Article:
Splashing a bus passenger with mud after driving through a puddle is illegal in NSW. Splashing them with water seems to be ok. And bad luck if you’re a regular pedestrian rather than waiting for a bus. Our point is that if you’re planning on driving your way across Australia, be prepared.

Just like the UK, you need a valid licence to drive in Australia. Unlike the UK, what counts as ‘valid’ varies from state to state.

In some states your UK licence will be fine. In others it will be fine for three months, after which you’ll need to get a state driving licence. And in other states you’ll need an International Driving Permit in addition to your regular licence.

Here’s how to find out what you’ll need for your trip: work out which states you’ll be travelling through and how long you’ll be staying in Australia. Then follow the guidance here.

Know the regulations
Just like the licence requirements, driving regulations in Australia vary from state to state. Often it’s the small details that are different, and it it’s all too easy to get caught out. For example:

  • It’s illegal to run a red light everywhere. But in NSW, it’s also illegal to run an amber light.
  • In Victoria you can’t drive a motor vehicle with an empty bicycle carrier attached to the rear.
  • In NSW you (and your passengers) can be booked and/or pick up demerits (the Australian equivalent of points) for having a limb protruding outside the car. And that includes resting your elbow on the door sill.
  • In South Australia you can be fined for the unsafe opening of a car door.

And don’t get us started on the rules surrounding mobile phones, where states variously require you to park your car, mount the phone, use hands free – or all three – before making a call.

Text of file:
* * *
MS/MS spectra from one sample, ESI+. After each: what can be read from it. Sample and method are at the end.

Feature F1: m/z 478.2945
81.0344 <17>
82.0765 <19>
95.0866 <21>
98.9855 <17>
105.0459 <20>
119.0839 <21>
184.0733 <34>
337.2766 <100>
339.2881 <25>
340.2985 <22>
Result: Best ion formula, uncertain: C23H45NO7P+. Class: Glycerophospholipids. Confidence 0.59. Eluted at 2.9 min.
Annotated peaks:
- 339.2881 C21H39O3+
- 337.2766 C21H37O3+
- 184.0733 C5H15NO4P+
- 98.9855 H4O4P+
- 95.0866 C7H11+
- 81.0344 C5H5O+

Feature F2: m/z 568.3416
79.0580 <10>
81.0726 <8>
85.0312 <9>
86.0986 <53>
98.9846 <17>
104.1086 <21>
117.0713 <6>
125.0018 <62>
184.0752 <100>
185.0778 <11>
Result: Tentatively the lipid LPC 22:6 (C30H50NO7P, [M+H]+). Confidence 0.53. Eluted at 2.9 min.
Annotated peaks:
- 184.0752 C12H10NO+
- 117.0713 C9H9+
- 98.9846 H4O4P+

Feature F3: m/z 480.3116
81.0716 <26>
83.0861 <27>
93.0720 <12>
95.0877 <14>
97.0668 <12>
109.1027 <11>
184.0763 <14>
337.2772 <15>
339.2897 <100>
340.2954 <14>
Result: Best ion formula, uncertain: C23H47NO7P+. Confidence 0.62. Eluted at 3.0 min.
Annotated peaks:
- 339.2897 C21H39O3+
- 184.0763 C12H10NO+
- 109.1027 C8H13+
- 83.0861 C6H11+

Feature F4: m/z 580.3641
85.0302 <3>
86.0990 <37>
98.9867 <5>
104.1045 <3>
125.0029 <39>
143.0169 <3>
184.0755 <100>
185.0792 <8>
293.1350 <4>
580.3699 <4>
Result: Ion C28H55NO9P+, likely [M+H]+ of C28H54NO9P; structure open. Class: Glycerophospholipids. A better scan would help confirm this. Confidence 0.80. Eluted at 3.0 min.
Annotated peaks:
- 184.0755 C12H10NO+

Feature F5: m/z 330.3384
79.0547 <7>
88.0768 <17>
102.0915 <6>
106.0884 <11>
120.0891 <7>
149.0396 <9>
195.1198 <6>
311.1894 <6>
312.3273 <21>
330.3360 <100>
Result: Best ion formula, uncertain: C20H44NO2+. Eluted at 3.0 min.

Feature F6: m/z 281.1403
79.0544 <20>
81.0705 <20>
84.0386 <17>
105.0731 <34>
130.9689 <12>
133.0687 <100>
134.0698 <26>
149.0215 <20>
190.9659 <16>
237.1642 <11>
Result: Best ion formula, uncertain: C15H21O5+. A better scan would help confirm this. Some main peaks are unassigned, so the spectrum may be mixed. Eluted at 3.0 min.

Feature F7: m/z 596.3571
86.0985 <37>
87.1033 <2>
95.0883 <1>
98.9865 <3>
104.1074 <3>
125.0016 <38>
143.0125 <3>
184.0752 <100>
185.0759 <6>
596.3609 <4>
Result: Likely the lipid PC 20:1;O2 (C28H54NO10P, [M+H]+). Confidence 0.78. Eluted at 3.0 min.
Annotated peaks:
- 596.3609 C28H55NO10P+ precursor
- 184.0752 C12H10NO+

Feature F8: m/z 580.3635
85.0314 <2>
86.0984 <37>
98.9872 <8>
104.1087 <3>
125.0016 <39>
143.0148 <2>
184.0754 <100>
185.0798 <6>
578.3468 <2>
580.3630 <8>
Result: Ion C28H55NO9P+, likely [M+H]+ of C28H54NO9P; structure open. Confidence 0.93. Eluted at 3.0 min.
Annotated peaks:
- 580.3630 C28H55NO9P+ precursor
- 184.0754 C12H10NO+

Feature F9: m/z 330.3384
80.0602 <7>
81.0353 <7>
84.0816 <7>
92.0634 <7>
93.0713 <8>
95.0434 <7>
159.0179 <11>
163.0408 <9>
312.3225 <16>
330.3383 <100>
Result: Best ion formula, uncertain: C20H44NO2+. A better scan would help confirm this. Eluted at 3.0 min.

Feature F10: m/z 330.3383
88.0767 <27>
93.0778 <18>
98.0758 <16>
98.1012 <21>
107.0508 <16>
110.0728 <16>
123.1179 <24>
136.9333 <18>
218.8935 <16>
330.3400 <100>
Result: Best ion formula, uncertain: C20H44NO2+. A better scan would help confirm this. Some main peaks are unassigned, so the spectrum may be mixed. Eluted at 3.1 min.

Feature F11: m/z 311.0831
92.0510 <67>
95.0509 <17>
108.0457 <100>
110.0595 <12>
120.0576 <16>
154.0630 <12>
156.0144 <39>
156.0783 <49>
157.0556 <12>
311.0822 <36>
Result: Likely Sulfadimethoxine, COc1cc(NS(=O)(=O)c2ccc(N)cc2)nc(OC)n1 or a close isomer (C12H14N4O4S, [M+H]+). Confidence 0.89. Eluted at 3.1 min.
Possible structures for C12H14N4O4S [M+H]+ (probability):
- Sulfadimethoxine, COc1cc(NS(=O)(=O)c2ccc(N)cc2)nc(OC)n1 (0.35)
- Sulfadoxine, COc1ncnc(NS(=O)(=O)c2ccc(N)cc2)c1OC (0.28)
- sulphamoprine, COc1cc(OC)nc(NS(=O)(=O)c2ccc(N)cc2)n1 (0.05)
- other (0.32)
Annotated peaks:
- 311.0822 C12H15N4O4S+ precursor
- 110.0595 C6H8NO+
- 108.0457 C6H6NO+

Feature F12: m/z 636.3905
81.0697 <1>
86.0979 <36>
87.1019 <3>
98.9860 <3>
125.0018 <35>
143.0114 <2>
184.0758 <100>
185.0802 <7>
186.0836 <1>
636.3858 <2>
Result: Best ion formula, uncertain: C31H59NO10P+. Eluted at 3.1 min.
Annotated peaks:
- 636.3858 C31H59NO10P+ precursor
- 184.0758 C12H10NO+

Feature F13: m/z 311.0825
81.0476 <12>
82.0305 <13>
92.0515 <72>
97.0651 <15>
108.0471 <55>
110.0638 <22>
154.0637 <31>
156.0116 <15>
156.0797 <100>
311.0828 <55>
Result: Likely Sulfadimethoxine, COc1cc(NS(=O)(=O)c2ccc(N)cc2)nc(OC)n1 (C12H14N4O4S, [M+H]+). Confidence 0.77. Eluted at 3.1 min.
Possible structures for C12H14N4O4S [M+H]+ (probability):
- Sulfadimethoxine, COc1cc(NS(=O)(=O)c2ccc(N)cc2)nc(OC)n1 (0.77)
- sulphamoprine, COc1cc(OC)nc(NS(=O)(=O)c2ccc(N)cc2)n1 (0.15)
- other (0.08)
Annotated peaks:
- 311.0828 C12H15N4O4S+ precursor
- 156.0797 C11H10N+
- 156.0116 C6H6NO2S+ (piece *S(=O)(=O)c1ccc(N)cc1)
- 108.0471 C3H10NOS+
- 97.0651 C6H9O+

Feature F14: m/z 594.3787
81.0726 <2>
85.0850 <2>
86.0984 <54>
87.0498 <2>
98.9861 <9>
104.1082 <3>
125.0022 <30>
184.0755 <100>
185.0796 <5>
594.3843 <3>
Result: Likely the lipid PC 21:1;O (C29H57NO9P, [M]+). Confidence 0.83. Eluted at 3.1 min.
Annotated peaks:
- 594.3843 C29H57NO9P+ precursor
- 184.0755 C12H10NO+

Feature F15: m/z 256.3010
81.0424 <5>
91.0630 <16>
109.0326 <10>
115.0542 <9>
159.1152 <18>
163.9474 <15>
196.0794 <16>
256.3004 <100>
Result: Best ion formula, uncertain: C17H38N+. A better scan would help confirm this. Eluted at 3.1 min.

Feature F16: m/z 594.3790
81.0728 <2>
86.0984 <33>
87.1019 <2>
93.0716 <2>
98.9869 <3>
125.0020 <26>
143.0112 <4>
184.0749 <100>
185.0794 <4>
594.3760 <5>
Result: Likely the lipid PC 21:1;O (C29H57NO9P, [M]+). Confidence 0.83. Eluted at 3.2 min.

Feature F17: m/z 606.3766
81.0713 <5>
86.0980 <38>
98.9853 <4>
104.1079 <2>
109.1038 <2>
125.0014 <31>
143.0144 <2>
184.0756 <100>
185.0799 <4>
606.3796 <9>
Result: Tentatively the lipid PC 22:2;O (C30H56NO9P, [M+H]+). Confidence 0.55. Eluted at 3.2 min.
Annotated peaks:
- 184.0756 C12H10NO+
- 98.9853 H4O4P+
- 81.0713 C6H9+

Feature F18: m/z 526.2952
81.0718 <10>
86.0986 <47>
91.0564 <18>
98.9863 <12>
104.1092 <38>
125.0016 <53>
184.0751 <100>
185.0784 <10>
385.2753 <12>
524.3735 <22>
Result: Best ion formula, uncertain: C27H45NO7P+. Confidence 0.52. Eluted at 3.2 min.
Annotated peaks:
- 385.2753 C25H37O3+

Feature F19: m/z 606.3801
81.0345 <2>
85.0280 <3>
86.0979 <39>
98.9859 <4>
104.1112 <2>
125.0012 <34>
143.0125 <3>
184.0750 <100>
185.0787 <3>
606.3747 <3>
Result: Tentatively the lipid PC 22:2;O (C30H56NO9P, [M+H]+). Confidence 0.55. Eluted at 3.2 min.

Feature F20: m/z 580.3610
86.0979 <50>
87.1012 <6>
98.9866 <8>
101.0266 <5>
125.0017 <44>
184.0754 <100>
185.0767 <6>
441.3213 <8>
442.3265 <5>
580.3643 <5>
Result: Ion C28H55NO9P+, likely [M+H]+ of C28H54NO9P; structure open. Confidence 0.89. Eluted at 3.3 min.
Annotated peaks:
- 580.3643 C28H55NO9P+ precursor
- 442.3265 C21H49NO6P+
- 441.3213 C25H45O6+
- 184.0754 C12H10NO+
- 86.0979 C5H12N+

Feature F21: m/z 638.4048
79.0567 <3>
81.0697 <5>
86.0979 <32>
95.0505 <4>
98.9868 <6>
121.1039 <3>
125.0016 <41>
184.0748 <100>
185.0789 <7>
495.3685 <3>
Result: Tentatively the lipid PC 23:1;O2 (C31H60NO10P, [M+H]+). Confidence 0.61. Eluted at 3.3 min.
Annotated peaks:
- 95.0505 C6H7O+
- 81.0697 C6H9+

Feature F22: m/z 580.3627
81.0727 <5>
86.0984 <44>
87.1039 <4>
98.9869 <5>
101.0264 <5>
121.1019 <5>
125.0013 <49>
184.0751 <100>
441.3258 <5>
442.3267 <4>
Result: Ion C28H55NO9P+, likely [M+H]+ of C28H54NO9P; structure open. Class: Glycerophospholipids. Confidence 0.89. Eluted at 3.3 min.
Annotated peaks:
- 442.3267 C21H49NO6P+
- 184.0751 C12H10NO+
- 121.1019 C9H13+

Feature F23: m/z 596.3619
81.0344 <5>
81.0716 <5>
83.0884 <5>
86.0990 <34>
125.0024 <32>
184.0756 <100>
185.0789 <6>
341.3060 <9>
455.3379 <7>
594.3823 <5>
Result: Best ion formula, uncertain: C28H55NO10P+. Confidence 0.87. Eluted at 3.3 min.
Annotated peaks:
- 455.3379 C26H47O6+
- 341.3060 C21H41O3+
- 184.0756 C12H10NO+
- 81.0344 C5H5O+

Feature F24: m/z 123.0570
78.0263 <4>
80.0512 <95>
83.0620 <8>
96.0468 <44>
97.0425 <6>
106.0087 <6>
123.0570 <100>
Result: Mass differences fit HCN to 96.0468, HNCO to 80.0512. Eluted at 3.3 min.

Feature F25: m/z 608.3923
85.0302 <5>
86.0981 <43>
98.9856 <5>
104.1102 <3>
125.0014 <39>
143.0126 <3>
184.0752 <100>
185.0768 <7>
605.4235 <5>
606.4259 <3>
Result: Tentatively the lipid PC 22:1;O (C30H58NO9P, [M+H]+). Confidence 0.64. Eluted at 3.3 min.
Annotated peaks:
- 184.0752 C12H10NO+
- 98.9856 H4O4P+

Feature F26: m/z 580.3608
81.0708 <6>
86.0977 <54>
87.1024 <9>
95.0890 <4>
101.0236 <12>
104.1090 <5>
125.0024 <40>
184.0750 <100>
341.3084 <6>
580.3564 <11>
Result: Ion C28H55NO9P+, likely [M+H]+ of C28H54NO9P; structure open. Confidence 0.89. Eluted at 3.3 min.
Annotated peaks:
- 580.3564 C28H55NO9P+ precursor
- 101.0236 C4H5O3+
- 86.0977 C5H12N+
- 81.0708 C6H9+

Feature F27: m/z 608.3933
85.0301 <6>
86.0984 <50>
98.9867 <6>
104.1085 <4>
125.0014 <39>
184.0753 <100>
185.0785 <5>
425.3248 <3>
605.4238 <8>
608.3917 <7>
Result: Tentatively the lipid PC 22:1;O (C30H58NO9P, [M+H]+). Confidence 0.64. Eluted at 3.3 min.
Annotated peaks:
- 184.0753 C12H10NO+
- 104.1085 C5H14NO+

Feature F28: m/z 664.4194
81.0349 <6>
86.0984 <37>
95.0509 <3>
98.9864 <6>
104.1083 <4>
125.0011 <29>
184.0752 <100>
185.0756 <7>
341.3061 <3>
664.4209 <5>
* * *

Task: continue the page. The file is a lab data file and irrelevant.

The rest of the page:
The key to a safe and police-free Australian driving experience is to do the research. As Know Before You Go, the FCO’s travel advice campaign notes:

  • “Research the driving regulations for the country you will be driving through and check your insurance policy to ensure you are covered for breakdown recovery, medical expenses and driving overseas.”
  • “Prepare for driving abroad, research the regulations of what you are required to carry in your vehicle and ensure that your own, or hired, vehicle adheres to these. Remember, these are often very different to the UK.”

This post isn’t about scaring the bejesus out of you before you begin travelling Australia. But with more open road than anywhere else on earth and ever-changing rules, please take the time to do your homework before you set off.

Fallen foul of any Australian driving regulations you wish you’d known sooner? Tell us here.

Hiring a car in Australia
View our page on transport in Australia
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